Motherhood is indeed fraught with guilt. Whether you are a full-time mum or a stay-at-home mum, you are bound to be on the receiving end of usually not-so-welcomed advice.
“You should stay at home with your kids and watch them grow up”.
“You should go back to work, what a waste of your tertiary education”.
I am quite sure that most, if not all mothers can attest to this. After close to a year of being a mother, I realise that its impossible to please everyone. So honestly, I’d be better off pleasing myself! Motherhood has taught me that I’d be fraught with guilt no matter what my choices are.
I spent most of my childhood outdoors. From the top of the jackfruit tree in front of my house, I’d announce to my mum that there was a red-ant nest up there and I’d quickly scramble down. I made mud cakes, literally, from sand, water, and empty tins. My brother and I even dug a fish pond in our lawn. We cleverly (or so we thought) dug a hole and then pinned it with plastic and filled it with water. We then filled the “pond” with little fish that we caught from drains outside our house. My parents nurtured our love for the outdoors even further by building us a real fish pond, one that I’d eventually get pushed into by a gleeful sister who never forgets to regale everyone with this story 20 years on.
When I wasn’t climbing trees or playing “masak-masak” outdoors, I was riding my bike around the streets or making and flying kites with my brother. Some weekends, my dad would bring us to a fishing spot, usually a well hidden stream or river in an oil palm plantation.
I remember the excitement and the scrambling about our backyard to find earthworms as bait. In case you’re curious, warm soapy water poured into the ground will get the wriggly worms right up! We seldom caught much, but the sheer excitement of getting our tools ready, as well as the lovely time we spent with our dad was well worth the memory.
In this day and age however, how often do we see children playing outdoors, be it at the park, the playground or simply in one’s front lawn, just frolicking around? Many children we see these days have their noses glued to an iPad, iPod or iPhone and too many prefer to stay indoors, playing computer games.
It is without a doubt that these gadgets do have some benefits; many smart phone applications have child-friendly games that appeal to children. And at times, these gadgets can be quite the life-saver in sticky situations. They keep children occupied during long travel hours, be it in the car or plane. But as I mentioned earlier, motherhood (or parenthood) is often fraught with guilt. Do we deprive our children of these gadgets and keep them occupied the old-fashioned way? I myself battle with the new-age mum in me. While my other half stubbornly refuses to introduce Leah to the world of the iPad and the iPhone, I do wonder if I am selfishly depriving my little girl of new technologies, ones that would actually even come in handy during long haul flights and car rides.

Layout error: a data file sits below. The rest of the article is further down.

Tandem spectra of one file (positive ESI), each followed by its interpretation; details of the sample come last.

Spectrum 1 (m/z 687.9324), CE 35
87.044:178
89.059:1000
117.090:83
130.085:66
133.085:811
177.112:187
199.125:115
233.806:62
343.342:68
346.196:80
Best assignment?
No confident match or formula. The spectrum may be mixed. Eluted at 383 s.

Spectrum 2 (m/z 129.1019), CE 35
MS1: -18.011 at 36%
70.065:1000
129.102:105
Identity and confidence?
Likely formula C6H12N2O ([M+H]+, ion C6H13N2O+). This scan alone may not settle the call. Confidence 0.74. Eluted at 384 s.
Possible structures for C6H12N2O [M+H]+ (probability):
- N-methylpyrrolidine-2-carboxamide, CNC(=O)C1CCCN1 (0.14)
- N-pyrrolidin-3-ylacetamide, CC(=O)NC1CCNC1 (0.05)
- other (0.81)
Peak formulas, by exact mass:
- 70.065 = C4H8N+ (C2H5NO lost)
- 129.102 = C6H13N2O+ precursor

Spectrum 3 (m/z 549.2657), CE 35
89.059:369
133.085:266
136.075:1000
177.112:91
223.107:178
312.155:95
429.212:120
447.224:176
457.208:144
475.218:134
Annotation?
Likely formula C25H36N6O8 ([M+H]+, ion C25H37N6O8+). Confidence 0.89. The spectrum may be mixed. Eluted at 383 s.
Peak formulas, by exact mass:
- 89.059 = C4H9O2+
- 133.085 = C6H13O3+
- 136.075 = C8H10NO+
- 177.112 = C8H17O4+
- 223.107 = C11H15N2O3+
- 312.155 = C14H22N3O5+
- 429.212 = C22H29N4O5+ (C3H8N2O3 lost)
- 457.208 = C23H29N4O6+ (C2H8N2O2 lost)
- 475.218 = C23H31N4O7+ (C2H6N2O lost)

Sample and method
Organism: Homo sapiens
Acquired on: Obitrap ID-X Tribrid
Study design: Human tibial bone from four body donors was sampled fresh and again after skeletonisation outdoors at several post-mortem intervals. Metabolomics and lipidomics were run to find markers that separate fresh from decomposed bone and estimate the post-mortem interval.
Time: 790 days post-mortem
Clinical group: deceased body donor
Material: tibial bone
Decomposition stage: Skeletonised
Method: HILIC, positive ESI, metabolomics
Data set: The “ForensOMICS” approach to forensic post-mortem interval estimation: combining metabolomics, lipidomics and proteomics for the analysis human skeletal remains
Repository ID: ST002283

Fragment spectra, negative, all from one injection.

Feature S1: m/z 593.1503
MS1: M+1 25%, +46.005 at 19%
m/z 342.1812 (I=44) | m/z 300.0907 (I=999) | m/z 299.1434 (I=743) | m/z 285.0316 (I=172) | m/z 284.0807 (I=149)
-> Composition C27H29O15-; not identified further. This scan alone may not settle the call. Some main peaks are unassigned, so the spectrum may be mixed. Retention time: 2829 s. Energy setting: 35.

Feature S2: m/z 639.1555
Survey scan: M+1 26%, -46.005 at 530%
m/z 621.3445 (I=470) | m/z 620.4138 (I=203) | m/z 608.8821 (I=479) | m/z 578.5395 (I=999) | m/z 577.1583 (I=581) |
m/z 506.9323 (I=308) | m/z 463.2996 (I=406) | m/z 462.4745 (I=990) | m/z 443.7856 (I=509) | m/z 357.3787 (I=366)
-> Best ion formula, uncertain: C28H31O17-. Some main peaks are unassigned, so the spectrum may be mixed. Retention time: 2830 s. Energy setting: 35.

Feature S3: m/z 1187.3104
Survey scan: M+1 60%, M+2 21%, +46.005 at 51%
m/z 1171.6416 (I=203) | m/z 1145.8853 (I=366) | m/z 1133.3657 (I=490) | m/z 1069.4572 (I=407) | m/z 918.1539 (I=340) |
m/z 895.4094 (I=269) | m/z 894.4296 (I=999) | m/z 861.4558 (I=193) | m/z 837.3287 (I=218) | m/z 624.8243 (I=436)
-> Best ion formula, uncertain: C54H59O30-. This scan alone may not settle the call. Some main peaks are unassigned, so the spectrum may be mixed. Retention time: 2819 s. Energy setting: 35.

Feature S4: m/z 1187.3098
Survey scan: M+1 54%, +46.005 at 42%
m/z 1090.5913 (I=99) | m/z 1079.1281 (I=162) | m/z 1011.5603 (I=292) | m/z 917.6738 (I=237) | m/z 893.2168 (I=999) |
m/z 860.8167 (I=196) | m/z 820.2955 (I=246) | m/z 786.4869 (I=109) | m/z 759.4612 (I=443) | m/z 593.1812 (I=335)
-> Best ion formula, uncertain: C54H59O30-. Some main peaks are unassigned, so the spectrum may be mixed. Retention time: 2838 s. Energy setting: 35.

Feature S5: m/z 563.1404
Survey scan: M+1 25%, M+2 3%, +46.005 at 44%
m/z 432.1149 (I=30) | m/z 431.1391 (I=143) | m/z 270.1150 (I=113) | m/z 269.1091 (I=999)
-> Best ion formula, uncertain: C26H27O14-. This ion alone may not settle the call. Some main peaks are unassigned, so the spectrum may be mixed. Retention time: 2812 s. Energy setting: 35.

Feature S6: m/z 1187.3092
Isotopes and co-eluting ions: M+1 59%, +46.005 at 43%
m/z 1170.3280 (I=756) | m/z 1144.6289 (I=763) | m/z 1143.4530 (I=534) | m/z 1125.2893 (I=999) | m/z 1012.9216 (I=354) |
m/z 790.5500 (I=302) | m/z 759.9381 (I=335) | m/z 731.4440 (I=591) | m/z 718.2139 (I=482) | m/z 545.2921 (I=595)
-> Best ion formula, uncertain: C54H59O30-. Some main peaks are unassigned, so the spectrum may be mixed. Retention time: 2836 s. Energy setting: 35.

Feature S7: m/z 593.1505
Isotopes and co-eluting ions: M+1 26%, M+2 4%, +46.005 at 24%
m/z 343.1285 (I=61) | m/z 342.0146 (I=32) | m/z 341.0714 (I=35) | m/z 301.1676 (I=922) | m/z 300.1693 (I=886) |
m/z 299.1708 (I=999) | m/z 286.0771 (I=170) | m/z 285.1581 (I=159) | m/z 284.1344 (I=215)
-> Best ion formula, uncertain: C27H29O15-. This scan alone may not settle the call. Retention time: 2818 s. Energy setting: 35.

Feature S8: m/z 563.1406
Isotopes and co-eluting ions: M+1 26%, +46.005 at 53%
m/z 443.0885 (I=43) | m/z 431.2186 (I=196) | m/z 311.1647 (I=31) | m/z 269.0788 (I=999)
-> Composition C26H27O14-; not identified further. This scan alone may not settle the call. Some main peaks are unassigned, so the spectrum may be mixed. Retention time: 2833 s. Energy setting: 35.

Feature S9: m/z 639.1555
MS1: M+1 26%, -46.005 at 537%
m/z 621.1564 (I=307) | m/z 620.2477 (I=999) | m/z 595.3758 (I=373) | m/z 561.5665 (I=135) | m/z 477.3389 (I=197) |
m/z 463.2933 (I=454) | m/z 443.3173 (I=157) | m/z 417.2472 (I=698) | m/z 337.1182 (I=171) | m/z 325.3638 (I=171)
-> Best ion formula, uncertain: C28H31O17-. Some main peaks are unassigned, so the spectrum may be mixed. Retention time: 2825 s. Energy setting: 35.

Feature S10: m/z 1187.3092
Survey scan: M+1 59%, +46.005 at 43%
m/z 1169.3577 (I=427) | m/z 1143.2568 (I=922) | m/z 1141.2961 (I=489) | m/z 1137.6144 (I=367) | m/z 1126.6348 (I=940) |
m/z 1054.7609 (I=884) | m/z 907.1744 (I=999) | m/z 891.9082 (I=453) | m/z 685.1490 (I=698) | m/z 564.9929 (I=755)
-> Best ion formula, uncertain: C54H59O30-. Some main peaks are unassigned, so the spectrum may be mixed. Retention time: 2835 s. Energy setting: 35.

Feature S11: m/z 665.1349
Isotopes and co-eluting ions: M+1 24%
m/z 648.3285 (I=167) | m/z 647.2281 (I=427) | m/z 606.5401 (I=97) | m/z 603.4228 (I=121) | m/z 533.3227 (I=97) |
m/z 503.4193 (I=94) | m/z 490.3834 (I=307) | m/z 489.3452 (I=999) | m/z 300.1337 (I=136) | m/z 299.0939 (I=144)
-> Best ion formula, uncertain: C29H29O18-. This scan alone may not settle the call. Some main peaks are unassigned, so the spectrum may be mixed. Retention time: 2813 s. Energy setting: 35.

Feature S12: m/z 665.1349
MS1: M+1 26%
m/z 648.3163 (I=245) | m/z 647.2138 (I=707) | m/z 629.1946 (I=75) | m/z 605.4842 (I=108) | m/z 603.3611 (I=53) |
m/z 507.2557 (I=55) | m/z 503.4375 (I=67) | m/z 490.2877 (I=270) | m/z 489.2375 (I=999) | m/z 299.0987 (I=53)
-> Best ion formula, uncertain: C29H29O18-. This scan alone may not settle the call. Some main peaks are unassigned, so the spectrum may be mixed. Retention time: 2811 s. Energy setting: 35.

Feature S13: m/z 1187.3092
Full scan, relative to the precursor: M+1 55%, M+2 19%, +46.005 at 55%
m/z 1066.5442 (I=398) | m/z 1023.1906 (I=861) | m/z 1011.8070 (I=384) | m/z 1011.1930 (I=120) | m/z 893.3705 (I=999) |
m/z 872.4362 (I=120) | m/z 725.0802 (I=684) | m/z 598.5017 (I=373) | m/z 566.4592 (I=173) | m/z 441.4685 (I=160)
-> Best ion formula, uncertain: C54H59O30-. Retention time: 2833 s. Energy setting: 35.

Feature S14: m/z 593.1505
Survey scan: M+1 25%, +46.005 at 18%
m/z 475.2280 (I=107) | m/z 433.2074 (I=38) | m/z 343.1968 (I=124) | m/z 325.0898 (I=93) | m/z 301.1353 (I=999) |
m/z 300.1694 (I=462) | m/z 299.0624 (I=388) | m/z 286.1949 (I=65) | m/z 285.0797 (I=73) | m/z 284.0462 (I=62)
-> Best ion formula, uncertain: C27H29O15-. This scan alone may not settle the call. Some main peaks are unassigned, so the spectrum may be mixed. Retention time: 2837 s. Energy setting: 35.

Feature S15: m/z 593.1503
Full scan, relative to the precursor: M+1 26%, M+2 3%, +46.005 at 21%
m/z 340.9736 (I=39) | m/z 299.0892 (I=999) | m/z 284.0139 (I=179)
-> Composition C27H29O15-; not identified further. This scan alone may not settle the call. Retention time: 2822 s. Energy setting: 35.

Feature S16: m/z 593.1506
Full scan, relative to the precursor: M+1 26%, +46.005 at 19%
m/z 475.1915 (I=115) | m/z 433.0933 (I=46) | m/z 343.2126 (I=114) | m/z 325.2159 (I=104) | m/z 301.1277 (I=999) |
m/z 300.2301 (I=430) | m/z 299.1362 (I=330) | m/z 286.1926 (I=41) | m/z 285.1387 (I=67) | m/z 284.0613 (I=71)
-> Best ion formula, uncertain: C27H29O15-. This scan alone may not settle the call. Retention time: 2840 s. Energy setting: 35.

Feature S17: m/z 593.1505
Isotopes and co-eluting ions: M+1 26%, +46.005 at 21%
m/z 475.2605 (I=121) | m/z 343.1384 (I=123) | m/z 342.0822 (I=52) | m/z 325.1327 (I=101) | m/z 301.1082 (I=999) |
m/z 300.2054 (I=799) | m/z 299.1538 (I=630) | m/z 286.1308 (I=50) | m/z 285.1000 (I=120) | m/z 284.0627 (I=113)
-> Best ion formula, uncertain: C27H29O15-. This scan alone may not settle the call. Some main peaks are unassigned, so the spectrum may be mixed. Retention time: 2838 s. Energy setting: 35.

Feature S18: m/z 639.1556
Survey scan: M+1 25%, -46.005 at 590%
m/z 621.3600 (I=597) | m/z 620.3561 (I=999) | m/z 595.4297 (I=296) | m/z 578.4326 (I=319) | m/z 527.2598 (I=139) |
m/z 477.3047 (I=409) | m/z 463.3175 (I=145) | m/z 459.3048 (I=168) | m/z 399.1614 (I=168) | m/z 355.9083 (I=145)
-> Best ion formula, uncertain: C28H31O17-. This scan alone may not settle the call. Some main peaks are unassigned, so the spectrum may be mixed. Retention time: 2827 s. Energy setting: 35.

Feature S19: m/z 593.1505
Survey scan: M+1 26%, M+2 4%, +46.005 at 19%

At the same time, I see many of my peers sending their children – many who aren’t even a year old – to enrichment classes. I personally know of many mothers who feel compelled to send their children for music classes, tuition, martial arts – you name it, her kid’s in it! Don’t get me wrong, I have nothing against these parents, and I myself grew up learning the piano and attending other classes. I personally feel though, that enrichment classes ought to be secondary to first hand life-enriching experiences in a child’s daily life.
If a mother wants her child to learn the piano or the violin, that’s great, but where do we draw the line at one too many classes? Where do we draw the line at a child spending too much time with gadgets? I know that these parents mean well and want the best for their children, but when it comes to my child, I think I’d prefer that she enjoys her childhood the natural way – whether it means climbing trees or cycling around the neighbourhood or simply curling up in a corner with a book.
My husband who is more of an indoor person than I am, naturally has fears about my daughter’s safety in the outdoor and local environment. Having moved to a new place, I eagerly joined a local playgroup where little Leah got to play with other children her age. I admit, I was a little apprehensive about her having to mingle with other kids with snotty noses and of her crawling about on the carpet where people walked on with their shoes. However, I have acknowledged that I can’t let Leah live in a sterile bubble forever. That would be denying her the opportunity to develop her social skills (and her immunity!) and when she’s a little bigger, the opportunity to take calculated risks that could hopefully guide her through a realistic and thoughtful path throughout her teen and adult years.
In our desire to protect our kids from the imagined dangers that lurk on sand, soil, trees and parks, we may just be keeping them from enjoying an active and imaginative childhood where they can obtain a sense of wonder, joy and awe.
Perhaps its time I plant a jackfruit tree in our own lawn.